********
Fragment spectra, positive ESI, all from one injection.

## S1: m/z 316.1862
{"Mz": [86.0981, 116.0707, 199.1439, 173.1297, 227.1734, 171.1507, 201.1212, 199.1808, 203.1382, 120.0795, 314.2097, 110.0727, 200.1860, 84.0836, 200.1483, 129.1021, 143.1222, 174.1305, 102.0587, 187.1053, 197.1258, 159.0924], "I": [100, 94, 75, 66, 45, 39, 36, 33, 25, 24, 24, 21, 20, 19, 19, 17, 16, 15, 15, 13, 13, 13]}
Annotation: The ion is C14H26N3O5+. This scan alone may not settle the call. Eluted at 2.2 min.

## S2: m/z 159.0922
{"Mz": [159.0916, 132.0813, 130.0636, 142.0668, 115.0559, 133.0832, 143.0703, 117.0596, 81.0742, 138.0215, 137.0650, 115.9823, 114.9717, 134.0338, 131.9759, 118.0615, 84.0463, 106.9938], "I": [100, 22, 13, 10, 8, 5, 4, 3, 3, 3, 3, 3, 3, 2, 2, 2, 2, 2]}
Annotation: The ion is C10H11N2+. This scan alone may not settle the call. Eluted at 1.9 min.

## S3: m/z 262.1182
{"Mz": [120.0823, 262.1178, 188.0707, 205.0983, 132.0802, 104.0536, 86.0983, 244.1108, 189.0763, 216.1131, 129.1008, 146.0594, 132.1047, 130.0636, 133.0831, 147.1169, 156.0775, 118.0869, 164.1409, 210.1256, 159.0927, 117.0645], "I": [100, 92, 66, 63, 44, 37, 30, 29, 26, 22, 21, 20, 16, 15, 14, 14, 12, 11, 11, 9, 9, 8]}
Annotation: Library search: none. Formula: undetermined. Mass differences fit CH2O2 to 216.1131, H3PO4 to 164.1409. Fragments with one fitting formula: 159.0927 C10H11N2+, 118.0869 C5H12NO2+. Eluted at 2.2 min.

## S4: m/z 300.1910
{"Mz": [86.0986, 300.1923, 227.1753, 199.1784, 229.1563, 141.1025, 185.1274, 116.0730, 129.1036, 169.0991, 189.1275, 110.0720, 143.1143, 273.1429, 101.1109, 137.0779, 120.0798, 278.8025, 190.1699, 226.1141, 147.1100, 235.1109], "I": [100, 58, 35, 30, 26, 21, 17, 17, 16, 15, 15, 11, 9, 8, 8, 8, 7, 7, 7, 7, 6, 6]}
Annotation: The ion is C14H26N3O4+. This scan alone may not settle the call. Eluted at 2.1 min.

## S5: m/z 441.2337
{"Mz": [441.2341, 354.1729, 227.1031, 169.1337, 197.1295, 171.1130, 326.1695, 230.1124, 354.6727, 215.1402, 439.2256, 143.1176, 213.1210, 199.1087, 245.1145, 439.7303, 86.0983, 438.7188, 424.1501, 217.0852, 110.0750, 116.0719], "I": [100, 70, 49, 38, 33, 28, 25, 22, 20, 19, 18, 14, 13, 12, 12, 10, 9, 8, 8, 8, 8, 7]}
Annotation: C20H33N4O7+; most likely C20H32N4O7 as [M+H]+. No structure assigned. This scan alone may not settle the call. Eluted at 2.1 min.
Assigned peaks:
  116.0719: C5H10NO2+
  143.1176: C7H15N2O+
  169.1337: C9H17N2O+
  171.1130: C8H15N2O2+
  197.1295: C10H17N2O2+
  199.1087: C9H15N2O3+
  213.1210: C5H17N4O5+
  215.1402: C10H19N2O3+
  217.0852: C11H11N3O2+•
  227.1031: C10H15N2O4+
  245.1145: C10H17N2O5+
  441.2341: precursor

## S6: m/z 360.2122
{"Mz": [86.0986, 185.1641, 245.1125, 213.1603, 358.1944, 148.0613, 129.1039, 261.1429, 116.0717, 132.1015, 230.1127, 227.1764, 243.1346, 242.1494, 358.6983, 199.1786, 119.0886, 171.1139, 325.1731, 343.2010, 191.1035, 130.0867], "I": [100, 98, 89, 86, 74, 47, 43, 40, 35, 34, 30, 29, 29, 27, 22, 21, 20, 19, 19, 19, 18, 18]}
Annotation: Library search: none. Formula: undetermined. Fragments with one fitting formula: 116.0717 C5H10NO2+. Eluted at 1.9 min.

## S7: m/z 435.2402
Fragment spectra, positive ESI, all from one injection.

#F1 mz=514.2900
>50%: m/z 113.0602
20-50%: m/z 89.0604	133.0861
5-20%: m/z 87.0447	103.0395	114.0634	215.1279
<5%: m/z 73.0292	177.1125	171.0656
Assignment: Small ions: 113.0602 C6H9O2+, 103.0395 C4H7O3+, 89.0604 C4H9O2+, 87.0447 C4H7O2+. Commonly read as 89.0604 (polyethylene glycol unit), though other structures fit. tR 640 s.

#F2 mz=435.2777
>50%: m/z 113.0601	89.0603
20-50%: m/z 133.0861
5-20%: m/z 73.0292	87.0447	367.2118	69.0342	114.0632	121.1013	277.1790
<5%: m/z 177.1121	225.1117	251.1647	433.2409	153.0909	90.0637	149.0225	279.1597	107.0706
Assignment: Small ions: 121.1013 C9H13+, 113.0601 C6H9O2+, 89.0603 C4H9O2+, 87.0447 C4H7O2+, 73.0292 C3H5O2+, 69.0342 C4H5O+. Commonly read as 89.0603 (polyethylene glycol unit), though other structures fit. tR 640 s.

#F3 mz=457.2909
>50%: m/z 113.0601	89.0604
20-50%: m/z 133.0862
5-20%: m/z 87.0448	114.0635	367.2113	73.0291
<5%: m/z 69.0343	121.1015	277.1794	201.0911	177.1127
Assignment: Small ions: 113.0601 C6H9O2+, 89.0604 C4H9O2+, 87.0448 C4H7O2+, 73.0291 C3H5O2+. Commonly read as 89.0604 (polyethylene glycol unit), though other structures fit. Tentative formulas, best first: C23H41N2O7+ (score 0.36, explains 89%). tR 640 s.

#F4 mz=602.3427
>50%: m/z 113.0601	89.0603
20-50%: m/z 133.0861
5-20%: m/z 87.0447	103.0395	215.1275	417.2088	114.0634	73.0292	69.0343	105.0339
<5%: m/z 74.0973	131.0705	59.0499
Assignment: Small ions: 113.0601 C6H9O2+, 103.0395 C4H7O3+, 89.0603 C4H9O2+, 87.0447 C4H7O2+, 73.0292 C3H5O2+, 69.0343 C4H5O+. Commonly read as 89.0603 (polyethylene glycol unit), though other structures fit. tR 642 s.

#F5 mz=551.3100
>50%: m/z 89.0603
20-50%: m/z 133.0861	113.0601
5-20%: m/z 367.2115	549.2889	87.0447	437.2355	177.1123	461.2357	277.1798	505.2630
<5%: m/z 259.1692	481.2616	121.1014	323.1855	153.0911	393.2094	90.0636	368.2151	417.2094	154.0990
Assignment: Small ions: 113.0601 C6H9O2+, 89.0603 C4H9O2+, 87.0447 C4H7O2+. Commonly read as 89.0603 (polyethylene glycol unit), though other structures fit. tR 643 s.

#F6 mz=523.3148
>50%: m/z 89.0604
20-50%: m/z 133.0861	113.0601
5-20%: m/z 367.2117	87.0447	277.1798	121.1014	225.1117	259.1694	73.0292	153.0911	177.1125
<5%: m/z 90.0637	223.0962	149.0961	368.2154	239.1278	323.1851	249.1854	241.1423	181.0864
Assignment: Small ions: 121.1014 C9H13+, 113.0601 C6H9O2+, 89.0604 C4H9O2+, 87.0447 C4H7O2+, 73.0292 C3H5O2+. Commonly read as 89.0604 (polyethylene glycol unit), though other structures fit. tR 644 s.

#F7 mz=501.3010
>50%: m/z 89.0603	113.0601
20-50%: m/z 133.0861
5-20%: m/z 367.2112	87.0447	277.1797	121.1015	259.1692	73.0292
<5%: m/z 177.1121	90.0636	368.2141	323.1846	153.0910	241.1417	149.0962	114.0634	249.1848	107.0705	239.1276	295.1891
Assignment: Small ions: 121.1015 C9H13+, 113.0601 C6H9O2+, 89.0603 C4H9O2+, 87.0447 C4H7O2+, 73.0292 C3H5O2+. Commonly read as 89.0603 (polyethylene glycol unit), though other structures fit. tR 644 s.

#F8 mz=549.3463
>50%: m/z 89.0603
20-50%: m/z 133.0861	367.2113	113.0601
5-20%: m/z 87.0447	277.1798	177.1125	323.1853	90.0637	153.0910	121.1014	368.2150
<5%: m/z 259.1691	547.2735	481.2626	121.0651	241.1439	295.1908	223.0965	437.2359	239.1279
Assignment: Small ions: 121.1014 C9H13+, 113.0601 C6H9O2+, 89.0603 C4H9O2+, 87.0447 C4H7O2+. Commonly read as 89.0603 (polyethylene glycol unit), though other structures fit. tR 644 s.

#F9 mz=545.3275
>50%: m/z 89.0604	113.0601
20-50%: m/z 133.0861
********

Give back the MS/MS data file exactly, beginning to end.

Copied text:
Fragment spectra, positive ESI, all from one injection.

## S1: m/z 316.1862
{"Mz": [86.0981, 116.0707, 199.1439, 173.1297, 227.1734, 171.1507, 201.1212, 199.1808, 203.1382, 120.0795, 314.2097, 110.0727, 200.1860, 84.0836, 200.1483, 129.1021, 143.1222, 174.1305, 102.0587, 187.1053, 197.1258, 159.0924], "I": [100, 94, 75, 66, 45, 39, 36, 33, 25, 24, 24, 21, 20, 19, 19, 17, 16, 15, 15, 13, 13, 13]}
Annotation: The ion is C14H26N3O5+. This scan alone may not settle the call. Eluted at 2.2 min.

## S2: m/z 159.0922
{"Mz": [159.0916, 132.0813, 130.0636, 142.0668, 115.0559, 133.0832, 143.0703, 117.0596, 81.0742, 138.0215, 137.0650, 115.9823, 114.9717, 134.0338, 131.9759, 118.0615, 84.0463, 106.9938], "I": [100, 22, 13, 10, 8, 5, 4, 3, 3, 3, 3, 3, 3, 2, 2, 2, 2, 2]}
Annotation: The ion is C10H11N2+. This scan alone may not settle the call. Eluted at 1.9 min.

## S3: m/z 262.1182
{"Mz": [120.0823, 262.1178, 188.0707, 205.0983, 132.0802, 104.0536, 86.0983, 244.1108, 189.0763, 216.1131, 129.1008, 146.0594, 132.1047, 130.0636, 133.0831, 147.1169, 156.0775, 118.0869, 164.1409, 210.1256, 159.0927, 117.0645], "I": [100, 92, 66, 63, 44, 37, 30, 29, 26, 22, 21, 20, 16, 15, 14, 14, 12, 11, 11, 9, 9, 8]}
Annotation: Library search: none. Formula: undetermined. Mass differences fit CH2O2 to 216.1131, H3PO4 to 164.1409. Fragments with one fitting formula: 159.0927 C10H11N2+, 118.0869 C5H12NO2+. Eluted at 2.2 min.

## S4: m/z 300.1910
{"Mz": [86.0986, 300.1923, 227.1753, 199.1784, 229.1563, 141.1025, 185.1274, 116.0730, 129.1036, 169.0991, 189.1275, 110.0720, 143.1143, 273.1429, 101.1109, 137.0779, 120.0798, 278.8025, 190.1699, 226.1141, 147.1100, 235.1109], "I": [100, 58, 35, 30, 26, 21, 17, 17, 16, 15, 15, 11, 9, 8, 8, 8, 7, 7, 7, 7, 6, 6]}
Annotation: The ion is C14H26N3O4+. This scan alone may not settle the call. Eluted at 2.1 min.

## S5: m/z 441.2337
{"Mz": [441.2341, 354.1729, 227.1031, 169.1337, 197.1295, 171.1130, 326.1695, 230.1124, 354.6727, 215.1402, 439.2256, 143.1176, 213.1210, 199.1087, 245.1145, 439.7303, 86.0983, 438.7188, 424.1501, 217.0852, 110.0750, 116.0719], "I": [100, 70, 49, 38, 33, 28, 25, 22, 20, 19, 18, 14, 13, 12, 12, 10, 9, 8, 8, 8, 8, 7]}
Annotation: C20H33N4O7+; most likely C20H32N4O7 as [M+H]+. No structure assigned. This scan alone may not settle the call. Eluted at 2.1 min.
Assigned peaks:
  116.0719: C5H10NO2+
  143.1176: C7H15N2O+
  169.1337: C9H17N2O+
  171.1130: C8H15N2O2+
  197.1295: C10H17N2O2+
  199.1087: C9H15N2O3+
  213.1210: C5H17N4O5+
  215.1402: C10H19N2O3+
  217.0852: C11H11N3O2+•
  227.1031: C10H15N2O4+
  245.1145: C10H17N2O5+
  441.2341: precursor

## S6: m/z 360.2122
{"Mz": [86.0986, 185.1641, 245.1125, 213.1603, 358.1944, 148.0613, 129.1039, 261.1429, 116.0717, 132.1015, 230.1127, 227.1764, 243.1346, 242.1494, 358.6983, 199.1786, 119.0886, 171.1139, 325.1731, 343.2010, 191.1035, 130.0867], "I": [100, 98, 89, 86, 74, 47, 43, 40, 35, 34, 30, 29, 29, 27, 22, 21, 20, 19, 19, 19, 18, 18]}
Annotation: Library search: none. Formula: undetermined. Fragments with one fitting formula: 116.0717 C5H10NO2+. Eluted at 1.9 min.

## S7: m/z 435.2402
Fragment spectra, positive ESI, all from one injection.

#F1 mz=514.2900
>50%: m/z 113.0602
20-50%: m/z 89.0604	133.0861
5-20%: m/z 87.0447	103.0395	114.0634	215.1279
<5%: m/z 73.0292	177.1125	171.0656
Assignment: Small ions: 113.0602 C6H9O2+, 103.0395 C4H7O3+, 89.0604 C4H9O2+, 87.0447 C4H7O2+. Commonly read as 89.0604 (polyethylene glycol unit), though other structures fit. tR 640 s.

#F2 mz=435.2777
>50%: m/z 113.0601	89.0603
20-50%: m/z 133.0861
5-20%: m/z 73.0292	87.0447	367.2118	69.0342	114.0632	121.1013	277.1790
<5%: m/z 177.1121	225.1117	251.1647	433.2409	153.0909	90.0637	149.0225	279.1597	107.0706
Assignment: Small ions: 121.1013 C9H13+, 113.0601 C6H9O2+, 89.0603 C4H9O2+, 87.0447 C4H7O2+, 73.0292 C3H5O2+, 69.0342 C4H5O+. Commonly read as 89.0603 (polyethylene glycol unit), though other structures fit. tR 640 s.

#F3 mz=457.2909
>50%: m/z 113.0601	89.0604
20-50%: m/z 133.0862
5-20%: m/z 87.0448	114.0635	367.2113	73.0291
<5%: m/z 69.0343	121.1015	277.1794	201.0911	177.1127
Assignment: Small ions: 113.0601 C6H9O2+, 89.0604 C4H9O2+, 87.0448 C4H7O2+, 73.0291 C3H5O2+. Commonly read as 89.0604 (polyethylene glycol unit), though other structures fit. Tentative formulas, best first: C23H41N2O7+ (score 0.36, explains 89%). tR 640 s.

#F4 mz=602.3427
>50%: m/z 113.0601	89.0603
20-50%: m/z 133.0861
5-20%: m/z 87.0447	103.0395	215.1275	417.2088	114.0634	73.0292	69.0343	105.0339
<5%: m/z 74.0973	131.0705	59.0499
Assignment: Small ions: 113.0601 C6H9O2+, 103.0395 C4H7O3+, 89.0603 C4H9O2+, 87.0447 C4H7O2+, 73.0292 C3H5O2+, 69.0343 C4H5O+. Commonly read as 89.0603 (polyethylene glycol unit), though other structures fit. tR 642 s.

#F5 mz=551.3100
>50%: m/z 89.0603
20-50%: m/z 133.0861	113.0601
5-20%: m/z 367.2115	549.2889	87.0447	437.2355	177.1123	461.2357	277.1798	505.2630
<5%: m/z 259.1692	481.2616	121.1014	323.1855	153.0911	393.2094	90.0636	368.2151	417.2094	154.0990
Assignment: Small ions: 113.0601 C6H9O2+, 89.0603 C4H9O2+, 87.0447 C4H7O2+. Commonly read as 89.0603 (polyethylene glycol unit), though other structures fit. tR 643 s.

#F6 mz=523.3148
>50%: m/z 89.0604
20-50%: m/z 133.0861	113.0601
5-20%: m/z 367.2117	87.0447	277.1798	121.1014	225.1117	259.1694	73.0292	153.0911	177.1125
<5%: m/z 90.0637	223.0962	149.0961	368.2154	239.1278	323.1851	249.1854	241.1423	181.0864
Assignment: Small ions: 121.1014 C9H13+, 113.0601 C6H9O2+, 89.0604 C4H9O2+, 87.0447 C4H7O2+, 73.0292 C3H5O2+. Commonly read as 89.0604 (polyethylene glycol unit), though other structures fit. tR 644 s.

#F7 mz=501.3010
>50%: m/z 89.0603	113.0601
20-50%: m/z 133.0861
5-20%: m/z 367.2112	87.0447	277.1797	121.1015	259.1692	73.0292
<5%: m/z 177.1121	90.0636	368.2141	323.1846	153.0910	241.1417	149.0962	114.0634	249.1848	107.0705	239.1276	295.1891
Assignment: Small ions: 121.1015 C9H13+, 113.0601 C6H9O2+, 89.0603 C4H9O2+, 87.0447 C4H7O2+, 73.0292 C3H5O2+. Commonly read as 89.0603 (polyethylene glycol unit), though other structures fit. tR 644 s.

#F8 mz=549.3463
>50%: m/z 89.0603
20-50%: m/z 133.0861	367.2113	113.0601
5-20%: m/z 87.0447	277.1798	177.1125	323.1853	90.0637	153.0910	121.1014	368.2150
<5%: m/z 259.1691	547.2735	481.2626	121.0651	241.1439	295.1908	223.0965	437.2359	239.1279
Assignment: Small ions: 121.1014 C9H13+, 113.0601 C6H9O2+, 89.0603 C4H9O2+, 87.0447 C4H7O2+. Commonly read as 89.0603 (polyethylene glycol unit), though other structures fit. tR 644 s.

#F9 mz=545.3275
>50%: m/z 89.0604	113.0601
20-50%: m/z 133.0861